Brutal Cycling in Beautiful Abruzzo

I’m a fan of symmetry and even numbers. I like bookends that match, months with thirty days, and I love that my half-birthday is on April Fool’s Day and that my mother’s birthday is my brother’s half-birthday… and vice-versa. Neat and tidy, even-Steven. Whoever he is.

When it was time to plan our return to Italy, retrieve our squirreled-away bicycles, and rejoin the open road, I knew it had to be on a certain day and to a certain place. Because symmetry. We left the USA on June 23rd, six months to the day we last rode our bicycles. Unfortunately, because of time zones, layovers, and the vagaries of utilizing hotel rewards points, we couldn’t check into the Rome Cavalieri hotel until the next night: six months and a day.  Drats. Nevertheless, just a few doors down from the very same room we boxed our bicycles up on December 26th, I anxiously reassembled our steel steeds and, after a brief tune-up from a local bike shop (who generously replaced a missing part with a used one they had lying around), soon had them ready to roll with new brake pads, chains, and cassettes. We pedaled out of Rome on June 27th, six months to the day we left that same hotel, sans bikes, on a train for Napoli.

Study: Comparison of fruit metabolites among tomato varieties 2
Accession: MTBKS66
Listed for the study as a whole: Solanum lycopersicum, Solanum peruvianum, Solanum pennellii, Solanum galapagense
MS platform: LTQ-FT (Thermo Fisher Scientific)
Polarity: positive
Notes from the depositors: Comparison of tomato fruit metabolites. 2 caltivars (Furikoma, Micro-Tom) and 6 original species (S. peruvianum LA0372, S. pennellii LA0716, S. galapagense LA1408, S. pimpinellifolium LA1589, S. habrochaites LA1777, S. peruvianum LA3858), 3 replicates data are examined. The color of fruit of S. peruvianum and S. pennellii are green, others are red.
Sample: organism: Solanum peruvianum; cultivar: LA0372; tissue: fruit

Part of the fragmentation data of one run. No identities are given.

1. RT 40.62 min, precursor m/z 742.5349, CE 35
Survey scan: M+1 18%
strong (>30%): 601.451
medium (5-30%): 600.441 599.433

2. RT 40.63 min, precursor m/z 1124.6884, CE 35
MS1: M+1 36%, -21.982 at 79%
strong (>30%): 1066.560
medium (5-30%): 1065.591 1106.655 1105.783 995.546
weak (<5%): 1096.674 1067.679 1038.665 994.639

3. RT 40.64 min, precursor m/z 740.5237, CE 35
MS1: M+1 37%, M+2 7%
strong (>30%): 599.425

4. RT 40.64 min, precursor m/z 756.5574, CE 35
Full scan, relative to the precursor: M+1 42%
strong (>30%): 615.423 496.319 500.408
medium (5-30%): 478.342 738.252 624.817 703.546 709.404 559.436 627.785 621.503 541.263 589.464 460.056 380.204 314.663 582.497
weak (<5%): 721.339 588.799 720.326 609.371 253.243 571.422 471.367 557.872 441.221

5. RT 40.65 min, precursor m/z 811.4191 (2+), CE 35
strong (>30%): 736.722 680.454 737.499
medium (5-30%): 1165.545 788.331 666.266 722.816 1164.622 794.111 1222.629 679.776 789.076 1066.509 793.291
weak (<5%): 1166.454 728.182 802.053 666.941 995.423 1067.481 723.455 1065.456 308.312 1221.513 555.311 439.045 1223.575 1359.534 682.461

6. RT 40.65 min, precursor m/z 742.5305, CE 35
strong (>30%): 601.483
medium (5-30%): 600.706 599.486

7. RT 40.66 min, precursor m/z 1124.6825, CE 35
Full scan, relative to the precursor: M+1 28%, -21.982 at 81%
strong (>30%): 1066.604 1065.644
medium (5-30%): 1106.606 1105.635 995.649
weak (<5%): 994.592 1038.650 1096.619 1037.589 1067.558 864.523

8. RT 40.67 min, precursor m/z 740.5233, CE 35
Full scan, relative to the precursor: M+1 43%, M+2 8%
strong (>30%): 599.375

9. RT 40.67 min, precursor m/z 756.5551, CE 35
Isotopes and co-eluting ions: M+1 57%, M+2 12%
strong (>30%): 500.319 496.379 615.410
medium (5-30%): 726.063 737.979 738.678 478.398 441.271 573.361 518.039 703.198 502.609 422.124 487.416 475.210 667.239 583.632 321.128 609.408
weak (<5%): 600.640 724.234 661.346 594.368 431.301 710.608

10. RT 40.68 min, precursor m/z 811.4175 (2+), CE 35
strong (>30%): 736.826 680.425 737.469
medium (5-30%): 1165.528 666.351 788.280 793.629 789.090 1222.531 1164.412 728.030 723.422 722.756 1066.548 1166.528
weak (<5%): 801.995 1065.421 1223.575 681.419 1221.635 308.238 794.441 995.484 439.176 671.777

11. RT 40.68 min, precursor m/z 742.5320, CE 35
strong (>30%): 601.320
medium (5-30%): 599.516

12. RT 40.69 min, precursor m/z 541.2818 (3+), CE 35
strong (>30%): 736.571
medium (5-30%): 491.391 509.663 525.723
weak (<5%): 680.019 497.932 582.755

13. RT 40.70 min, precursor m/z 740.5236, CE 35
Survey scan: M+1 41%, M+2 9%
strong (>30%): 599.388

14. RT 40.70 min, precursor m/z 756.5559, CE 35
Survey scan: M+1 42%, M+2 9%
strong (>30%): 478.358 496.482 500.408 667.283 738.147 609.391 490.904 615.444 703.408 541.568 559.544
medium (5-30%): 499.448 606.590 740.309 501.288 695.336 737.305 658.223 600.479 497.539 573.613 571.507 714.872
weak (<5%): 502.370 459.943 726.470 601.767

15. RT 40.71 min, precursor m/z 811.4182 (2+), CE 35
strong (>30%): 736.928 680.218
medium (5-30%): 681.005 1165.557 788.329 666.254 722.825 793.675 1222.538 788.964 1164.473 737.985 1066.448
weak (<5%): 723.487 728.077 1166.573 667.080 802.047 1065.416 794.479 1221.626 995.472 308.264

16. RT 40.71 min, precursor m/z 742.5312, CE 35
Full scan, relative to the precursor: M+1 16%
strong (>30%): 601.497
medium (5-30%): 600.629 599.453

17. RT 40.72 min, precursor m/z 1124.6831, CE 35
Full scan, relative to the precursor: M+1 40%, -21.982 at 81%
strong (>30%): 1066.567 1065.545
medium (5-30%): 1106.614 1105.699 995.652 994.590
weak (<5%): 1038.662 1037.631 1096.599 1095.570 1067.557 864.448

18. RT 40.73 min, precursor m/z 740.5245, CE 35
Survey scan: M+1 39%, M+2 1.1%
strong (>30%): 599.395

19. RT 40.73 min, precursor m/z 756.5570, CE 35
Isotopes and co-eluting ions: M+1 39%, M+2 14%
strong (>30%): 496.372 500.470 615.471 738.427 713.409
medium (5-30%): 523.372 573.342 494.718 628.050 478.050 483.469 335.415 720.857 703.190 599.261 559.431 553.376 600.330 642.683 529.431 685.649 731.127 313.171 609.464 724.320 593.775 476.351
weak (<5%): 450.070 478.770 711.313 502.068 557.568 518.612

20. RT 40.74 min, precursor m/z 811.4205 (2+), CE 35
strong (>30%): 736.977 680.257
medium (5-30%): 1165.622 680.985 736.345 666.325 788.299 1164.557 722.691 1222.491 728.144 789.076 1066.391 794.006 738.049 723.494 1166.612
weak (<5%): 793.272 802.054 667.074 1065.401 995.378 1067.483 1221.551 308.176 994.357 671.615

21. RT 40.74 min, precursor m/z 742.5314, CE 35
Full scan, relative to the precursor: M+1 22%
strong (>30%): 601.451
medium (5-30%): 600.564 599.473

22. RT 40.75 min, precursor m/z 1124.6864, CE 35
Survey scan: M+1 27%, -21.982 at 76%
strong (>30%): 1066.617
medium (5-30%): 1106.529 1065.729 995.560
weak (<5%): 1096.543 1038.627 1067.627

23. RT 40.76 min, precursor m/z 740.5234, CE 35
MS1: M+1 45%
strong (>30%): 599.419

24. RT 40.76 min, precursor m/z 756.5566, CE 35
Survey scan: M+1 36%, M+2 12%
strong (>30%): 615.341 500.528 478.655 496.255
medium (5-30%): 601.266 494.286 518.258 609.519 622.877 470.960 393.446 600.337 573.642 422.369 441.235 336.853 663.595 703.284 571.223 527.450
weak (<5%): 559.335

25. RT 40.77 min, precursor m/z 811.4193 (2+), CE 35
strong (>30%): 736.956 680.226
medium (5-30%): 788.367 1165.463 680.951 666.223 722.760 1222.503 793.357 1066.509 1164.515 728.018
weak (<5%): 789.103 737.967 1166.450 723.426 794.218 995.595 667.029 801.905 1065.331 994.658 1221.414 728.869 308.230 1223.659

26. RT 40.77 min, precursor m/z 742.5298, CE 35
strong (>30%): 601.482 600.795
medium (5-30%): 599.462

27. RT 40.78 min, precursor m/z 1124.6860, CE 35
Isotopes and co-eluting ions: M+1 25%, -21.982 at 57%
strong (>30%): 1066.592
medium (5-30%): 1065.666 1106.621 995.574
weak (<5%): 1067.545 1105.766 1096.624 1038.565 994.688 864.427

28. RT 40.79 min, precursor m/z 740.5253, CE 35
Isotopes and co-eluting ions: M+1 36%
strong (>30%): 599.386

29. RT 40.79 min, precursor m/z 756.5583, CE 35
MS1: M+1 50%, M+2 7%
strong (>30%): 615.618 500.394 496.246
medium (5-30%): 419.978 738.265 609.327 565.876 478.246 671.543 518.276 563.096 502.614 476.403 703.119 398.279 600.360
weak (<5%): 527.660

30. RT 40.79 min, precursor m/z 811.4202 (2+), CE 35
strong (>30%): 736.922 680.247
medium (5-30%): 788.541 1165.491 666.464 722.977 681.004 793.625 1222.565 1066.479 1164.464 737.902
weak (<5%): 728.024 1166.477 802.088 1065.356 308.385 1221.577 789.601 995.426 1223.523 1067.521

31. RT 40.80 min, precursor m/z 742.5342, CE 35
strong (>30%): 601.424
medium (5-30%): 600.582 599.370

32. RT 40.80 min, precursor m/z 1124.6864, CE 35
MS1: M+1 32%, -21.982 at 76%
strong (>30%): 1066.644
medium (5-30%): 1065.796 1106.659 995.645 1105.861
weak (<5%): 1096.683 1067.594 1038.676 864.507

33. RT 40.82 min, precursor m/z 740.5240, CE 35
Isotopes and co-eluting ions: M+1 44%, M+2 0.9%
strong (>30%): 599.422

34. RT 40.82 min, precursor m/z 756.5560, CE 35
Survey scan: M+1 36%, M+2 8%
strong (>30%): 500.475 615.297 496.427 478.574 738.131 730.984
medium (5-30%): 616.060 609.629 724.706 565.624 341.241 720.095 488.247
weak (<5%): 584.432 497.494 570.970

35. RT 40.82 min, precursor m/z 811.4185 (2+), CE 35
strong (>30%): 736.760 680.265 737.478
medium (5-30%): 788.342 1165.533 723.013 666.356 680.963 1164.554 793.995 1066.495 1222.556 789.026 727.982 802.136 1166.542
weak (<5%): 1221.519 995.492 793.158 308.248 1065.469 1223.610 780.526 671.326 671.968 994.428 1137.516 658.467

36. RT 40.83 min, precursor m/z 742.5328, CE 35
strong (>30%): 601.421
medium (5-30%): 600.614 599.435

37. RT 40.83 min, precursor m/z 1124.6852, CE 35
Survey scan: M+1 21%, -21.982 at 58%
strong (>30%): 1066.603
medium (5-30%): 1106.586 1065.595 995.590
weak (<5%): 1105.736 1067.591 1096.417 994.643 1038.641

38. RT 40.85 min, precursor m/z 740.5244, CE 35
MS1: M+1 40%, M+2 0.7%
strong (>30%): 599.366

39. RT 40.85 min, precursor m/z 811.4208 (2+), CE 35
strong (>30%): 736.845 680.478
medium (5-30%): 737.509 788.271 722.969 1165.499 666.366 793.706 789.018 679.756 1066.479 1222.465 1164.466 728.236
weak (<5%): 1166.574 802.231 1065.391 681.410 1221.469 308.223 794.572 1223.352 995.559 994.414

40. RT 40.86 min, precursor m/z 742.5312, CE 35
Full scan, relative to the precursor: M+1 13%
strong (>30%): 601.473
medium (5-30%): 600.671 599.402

This time there would be no trains.

Just as we never thought it would take nearly seven months to eventually cross Italy, we didn’t quite expect it to take five days to reach the Adriatic Sea from Rome. Despite my best efforts to ensure that the only thing that changed in our trip was the month — that our six-month detour could be harmlessly plucked and set aside like a single hibiscus from a bountiful shrub — I had forgotten a very important piece of equipment: our legs. And it was without those road-tested legs that we found ourselves wrestling our fully-loaded bikes up one of the Giro de Italia’s mountain stages.